Maker’s 46 is basically Maker’s Mark with an additional 10 weeks of aging with 10 “seared” French Oak barrel staves inserted into the casks, and bottled at an extra 2% ABV (at 47%). The process is done during the winter in the coolest parts of the warehouse, to minimize the movement of whiskey through the wood. This treatment (the 46th attempt, hence the name) is supposed to intensify the vanilla and caramel notes of the bourbon without adding additional bitterness from barrel tannin.
The line of Russell’s Reserve bourbons and ryes are crafted by (and named after) legendary master distiller Jimmy Russell and his son Eddie Russell. Aged a full 10 years (hear, hear for age statements!) and bottled in small batches (a meaningless term, these days, basically an excuse for batch variability), Russell’s Reserve is reportedly made from a mashbill of 75% corn, 13% rye, and 12% barley. The barrels used in each batch are chosen by Jimmy and Eddie, and are from the center of the Wild Turkey rickhouses.
Another in a long line of sourced whiskies, with marketing story and bottle proudly proclaiming its California heritage, while actually being distilled in Indiana. At least these barrels were aged in Healdsburg California (aka Napa), giving them some vestiges of individuality.
The “other” Diageo Bourbon, I.W. Harper is another resurrected brand. The Bernheim brothers began selling I.W. Harper in 1879 and it has been (like most Bourbon brands) sold several times since. It saw a 20-year hiatus in the US, although it has been sold continuously in Japan. Now, Diageo is bringing it back in two forms.
…both bourbons are made from a mashbill of 68% corn, 28% rye, and 4% malted barley (for enzymes). At more than twice the price of its NAS sibling, the 10-year is essentially the same juice, but aged for a full 10 years in charred white American oak barrels and bottled at a very slightly higher 91.2 proof (45.6% ABV).
The Wyoming Whiskey small batch wheated bourbon is distilled from a mashbill of corn, wheat, and barley and is aged in new charred white oak barrels for five years (or so – there’s no age statement on the bottle). Then it’s bottled at 44% ABV and retails for around $40. They source all of their grain from Wyoming farms growing Non-GMO corn, wheat, and barley.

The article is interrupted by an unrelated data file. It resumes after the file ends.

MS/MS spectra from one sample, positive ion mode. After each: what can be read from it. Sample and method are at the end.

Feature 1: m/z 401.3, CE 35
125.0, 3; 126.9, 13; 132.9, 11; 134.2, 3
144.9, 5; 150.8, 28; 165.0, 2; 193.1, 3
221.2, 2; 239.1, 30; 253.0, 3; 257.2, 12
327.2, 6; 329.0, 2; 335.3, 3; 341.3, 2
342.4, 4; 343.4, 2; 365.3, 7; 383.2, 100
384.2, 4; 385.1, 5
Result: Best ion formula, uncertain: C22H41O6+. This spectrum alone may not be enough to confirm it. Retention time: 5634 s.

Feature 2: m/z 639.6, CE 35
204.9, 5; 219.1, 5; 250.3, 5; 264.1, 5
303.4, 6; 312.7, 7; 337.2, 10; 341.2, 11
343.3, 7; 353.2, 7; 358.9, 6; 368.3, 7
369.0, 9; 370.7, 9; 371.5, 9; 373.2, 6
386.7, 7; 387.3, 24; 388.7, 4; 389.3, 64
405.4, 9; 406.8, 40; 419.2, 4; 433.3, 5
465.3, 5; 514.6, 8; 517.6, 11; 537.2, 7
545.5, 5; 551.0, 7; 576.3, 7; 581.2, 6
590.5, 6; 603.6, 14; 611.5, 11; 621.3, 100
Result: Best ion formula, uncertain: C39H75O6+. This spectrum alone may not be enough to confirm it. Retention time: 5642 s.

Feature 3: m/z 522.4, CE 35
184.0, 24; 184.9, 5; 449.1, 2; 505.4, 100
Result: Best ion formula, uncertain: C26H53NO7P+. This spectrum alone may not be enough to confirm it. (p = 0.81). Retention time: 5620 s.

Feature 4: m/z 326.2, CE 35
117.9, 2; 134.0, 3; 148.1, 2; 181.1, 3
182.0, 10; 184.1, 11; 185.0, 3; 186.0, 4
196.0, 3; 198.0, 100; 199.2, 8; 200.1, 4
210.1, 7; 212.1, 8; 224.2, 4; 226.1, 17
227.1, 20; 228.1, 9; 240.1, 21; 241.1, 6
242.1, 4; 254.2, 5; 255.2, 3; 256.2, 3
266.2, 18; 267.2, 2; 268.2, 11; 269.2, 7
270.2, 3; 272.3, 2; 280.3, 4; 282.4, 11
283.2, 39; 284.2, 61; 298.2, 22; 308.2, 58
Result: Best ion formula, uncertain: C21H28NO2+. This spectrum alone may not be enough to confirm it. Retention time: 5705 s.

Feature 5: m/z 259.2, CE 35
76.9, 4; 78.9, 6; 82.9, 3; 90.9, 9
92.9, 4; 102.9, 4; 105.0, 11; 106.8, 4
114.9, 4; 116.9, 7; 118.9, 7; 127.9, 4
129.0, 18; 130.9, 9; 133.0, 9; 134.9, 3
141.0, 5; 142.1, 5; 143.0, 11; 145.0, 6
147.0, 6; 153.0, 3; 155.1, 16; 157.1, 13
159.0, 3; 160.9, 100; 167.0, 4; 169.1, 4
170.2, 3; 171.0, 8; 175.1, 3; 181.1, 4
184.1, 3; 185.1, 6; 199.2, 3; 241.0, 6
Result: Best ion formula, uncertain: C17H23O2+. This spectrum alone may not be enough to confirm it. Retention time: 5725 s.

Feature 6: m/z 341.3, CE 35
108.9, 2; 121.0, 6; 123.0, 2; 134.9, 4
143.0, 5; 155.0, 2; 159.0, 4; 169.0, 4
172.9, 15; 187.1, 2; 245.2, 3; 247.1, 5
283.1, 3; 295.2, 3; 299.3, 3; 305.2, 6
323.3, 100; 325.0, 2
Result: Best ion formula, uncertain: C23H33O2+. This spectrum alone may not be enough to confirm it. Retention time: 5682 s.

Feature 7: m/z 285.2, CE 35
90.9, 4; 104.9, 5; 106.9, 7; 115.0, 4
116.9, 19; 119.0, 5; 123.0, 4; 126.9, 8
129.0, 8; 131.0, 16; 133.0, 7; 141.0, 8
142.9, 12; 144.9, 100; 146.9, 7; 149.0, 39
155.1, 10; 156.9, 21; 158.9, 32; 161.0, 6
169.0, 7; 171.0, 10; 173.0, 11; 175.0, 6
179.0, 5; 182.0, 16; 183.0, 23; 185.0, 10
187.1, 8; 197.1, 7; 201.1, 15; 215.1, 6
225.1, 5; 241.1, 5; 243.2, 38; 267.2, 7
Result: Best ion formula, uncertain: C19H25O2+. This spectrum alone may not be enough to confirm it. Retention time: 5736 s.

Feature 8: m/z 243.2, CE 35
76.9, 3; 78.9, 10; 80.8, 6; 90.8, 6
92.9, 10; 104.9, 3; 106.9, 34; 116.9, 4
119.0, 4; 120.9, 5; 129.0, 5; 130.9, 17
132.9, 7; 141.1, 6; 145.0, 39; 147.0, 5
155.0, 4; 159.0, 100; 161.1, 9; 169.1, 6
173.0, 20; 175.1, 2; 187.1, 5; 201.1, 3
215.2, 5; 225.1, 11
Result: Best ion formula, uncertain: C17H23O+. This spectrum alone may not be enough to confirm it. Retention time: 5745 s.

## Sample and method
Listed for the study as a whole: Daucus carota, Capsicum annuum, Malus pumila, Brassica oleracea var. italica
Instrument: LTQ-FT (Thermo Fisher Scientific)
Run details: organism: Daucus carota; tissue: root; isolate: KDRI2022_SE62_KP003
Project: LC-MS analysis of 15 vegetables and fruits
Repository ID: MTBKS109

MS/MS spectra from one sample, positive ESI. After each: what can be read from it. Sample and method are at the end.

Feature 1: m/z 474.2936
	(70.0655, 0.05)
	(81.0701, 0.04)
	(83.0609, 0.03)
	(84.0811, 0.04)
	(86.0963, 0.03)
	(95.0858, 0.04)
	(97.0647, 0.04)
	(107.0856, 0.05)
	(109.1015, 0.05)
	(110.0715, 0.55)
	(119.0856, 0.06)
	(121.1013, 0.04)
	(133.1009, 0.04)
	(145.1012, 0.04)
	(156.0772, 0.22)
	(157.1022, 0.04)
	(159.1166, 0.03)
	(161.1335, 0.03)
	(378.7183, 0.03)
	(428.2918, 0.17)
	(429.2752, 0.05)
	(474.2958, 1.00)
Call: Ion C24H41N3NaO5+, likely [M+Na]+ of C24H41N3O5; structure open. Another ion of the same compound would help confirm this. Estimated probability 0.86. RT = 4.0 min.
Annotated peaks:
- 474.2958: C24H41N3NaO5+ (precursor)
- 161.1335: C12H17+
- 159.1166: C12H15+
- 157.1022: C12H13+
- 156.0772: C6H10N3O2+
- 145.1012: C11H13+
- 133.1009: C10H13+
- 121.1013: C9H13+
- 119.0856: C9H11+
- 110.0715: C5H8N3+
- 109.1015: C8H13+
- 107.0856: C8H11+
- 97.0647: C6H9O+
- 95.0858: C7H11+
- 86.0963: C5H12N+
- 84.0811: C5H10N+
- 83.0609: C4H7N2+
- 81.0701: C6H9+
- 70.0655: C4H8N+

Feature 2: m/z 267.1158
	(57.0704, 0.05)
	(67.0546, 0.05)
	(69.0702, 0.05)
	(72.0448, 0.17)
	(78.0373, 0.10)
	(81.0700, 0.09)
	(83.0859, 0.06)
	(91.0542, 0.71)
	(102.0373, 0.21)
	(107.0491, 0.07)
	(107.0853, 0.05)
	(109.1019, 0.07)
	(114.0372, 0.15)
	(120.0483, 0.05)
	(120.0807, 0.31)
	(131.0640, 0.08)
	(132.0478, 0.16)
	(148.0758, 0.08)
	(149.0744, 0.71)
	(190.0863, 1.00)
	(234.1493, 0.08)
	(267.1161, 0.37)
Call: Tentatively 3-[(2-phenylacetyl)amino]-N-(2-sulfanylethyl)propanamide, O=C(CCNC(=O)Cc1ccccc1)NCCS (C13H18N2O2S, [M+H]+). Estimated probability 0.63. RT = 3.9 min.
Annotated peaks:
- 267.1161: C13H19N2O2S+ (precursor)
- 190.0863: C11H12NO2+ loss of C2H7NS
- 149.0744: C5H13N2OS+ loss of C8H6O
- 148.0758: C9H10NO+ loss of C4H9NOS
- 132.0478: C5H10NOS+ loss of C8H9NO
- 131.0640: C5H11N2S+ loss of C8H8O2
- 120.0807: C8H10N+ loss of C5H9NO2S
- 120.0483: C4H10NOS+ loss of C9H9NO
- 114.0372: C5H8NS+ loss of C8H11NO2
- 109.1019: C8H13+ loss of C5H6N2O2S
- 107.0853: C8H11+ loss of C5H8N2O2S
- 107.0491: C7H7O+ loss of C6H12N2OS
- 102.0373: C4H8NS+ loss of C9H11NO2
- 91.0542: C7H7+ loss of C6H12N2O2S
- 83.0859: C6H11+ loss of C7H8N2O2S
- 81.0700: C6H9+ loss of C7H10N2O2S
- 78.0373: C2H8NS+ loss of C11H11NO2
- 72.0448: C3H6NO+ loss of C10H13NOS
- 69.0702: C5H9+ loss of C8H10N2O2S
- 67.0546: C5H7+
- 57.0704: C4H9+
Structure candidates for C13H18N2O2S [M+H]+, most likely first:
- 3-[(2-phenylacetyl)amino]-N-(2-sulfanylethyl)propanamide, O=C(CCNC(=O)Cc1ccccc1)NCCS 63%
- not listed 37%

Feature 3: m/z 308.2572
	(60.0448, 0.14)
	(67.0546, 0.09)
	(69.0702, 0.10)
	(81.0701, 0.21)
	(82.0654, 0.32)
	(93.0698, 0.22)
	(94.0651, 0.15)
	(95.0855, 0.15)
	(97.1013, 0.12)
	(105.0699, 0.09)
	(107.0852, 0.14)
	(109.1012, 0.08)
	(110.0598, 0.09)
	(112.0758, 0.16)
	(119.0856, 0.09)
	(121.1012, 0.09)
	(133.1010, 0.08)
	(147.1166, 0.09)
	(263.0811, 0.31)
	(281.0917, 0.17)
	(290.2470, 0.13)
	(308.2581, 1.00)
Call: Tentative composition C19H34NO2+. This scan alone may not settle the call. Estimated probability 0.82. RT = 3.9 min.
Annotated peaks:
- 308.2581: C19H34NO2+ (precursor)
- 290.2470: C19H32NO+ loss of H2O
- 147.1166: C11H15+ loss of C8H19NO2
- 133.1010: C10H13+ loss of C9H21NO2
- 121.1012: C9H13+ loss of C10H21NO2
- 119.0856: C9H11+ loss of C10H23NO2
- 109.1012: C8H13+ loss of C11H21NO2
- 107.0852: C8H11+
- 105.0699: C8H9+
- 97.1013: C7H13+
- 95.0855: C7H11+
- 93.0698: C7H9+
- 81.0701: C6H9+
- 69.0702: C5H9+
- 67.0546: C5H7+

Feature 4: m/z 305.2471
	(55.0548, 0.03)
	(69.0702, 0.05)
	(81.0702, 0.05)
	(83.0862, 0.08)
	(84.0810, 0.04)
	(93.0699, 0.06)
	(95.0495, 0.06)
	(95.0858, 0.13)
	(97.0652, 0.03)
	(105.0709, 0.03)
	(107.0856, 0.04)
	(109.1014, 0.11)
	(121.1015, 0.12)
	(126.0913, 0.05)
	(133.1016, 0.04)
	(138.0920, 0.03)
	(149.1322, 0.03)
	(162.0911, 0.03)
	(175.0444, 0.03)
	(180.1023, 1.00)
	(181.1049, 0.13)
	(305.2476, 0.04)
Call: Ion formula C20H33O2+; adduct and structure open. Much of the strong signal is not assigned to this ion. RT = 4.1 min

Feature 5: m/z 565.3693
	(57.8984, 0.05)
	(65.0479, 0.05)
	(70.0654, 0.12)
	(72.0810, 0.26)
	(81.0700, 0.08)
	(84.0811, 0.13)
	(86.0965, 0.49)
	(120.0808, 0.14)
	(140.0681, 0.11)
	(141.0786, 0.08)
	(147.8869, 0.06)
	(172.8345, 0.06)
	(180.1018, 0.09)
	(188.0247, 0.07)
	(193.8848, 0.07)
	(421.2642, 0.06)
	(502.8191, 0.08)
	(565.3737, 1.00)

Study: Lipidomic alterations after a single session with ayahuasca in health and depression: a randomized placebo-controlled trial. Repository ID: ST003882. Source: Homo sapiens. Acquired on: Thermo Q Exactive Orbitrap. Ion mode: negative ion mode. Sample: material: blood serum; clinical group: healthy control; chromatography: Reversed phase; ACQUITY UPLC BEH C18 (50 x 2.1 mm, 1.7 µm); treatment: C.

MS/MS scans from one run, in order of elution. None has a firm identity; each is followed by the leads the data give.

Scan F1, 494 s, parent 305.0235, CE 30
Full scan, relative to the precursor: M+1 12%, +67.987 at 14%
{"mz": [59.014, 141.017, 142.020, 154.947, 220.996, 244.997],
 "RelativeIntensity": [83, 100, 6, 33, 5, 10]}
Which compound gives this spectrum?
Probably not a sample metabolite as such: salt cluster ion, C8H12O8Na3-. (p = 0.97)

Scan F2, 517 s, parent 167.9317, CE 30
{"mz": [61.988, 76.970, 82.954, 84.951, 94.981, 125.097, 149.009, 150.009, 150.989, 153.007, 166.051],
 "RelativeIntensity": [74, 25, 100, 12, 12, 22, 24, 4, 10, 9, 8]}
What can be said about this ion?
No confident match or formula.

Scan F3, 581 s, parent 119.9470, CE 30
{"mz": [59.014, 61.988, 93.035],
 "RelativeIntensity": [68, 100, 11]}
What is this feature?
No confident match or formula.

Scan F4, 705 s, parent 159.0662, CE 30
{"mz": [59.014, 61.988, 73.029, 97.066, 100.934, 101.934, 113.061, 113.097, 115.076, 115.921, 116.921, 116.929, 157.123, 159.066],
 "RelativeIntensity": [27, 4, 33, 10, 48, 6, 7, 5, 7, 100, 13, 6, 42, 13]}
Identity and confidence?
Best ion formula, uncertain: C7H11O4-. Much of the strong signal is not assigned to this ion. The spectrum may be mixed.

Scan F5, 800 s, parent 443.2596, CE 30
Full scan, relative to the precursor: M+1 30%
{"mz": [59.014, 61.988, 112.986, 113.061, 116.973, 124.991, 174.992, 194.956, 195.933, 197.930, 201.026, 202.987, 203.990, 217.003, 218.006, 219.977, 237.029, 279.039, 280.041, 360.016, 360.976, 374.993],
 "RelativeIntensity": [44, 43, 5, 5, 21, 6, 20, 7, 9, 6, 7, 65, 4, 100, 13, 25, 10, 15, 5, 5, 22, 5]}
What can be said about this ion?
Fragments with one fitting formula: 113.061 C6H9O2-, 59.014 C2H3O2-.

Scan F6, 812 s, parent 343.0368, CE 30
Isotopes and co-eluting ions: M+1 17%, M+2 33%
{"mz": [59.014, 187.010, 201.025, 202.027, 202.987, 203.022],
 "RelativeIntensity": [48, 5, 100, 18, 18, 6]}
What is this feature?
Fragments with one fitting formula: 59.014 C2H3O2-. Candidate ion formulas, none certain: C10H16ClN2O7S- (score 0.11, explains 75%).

Bernheim Original, although it looks and tastes like bourbon, is not in fact bourbon. It is however a straight wheat whiskey and thus shares with bourbon an aging (of minimum 2 years) in new charred oak barrels and cannot contain flavoring or coloring agents. Bernheim Original, owned by Heaven Hill Distilleries, is made primarily from soft winter wheat, aged at least 7 years, and is bottled in batches containing no more than 100 barrels (thus the “small batch” designation).
This is a damn tasty whiskey. What I’ve always liked about Angel’s Envy is its ability to transcend the bourbon clichés and deliver both subtlety and complexity in a way that other, heavier bourbons just can’t. At cask strength, you have an iron fist in a velvet glove – those same subtle, complex elements are thrust in your face and burned onto your tongue, for better or for worse.
The maker of Beyond Barrels Aging Masts contacted me with an interesting twist on the sticks-in-bottles concept: Minimize the amount of end grain while maintaining a liquid-to-wood-surface-area ratio identical to that of a 53-gallon oak barrel, heat-treat the wood without charring it (charred wood makes spirits taste like char), and then focus on adding interesting flavors through the use of French Oak, Cherry, and even Peach wood.
Every year around mid-September, Four Roses releases the coveted Limited Editions. 2015 also marks another transition at Four Roses: Legendary Master Distiller and American whiskey celebrity Jim Rutledge will be retiring this Fall. That makes the 2015 Limited Edition Small Batch the last limited release made under Jim’s direction. If you do secure a bottle, you’re in for a treat. A mixture of 4 different bourbons, using 3 recipes (out of the 10 Four Roses recipes) at unusually high ages: 16 year-old OBSK, 11 year-old OBSV, 15 year-old OESK, and 14 year-old OESK.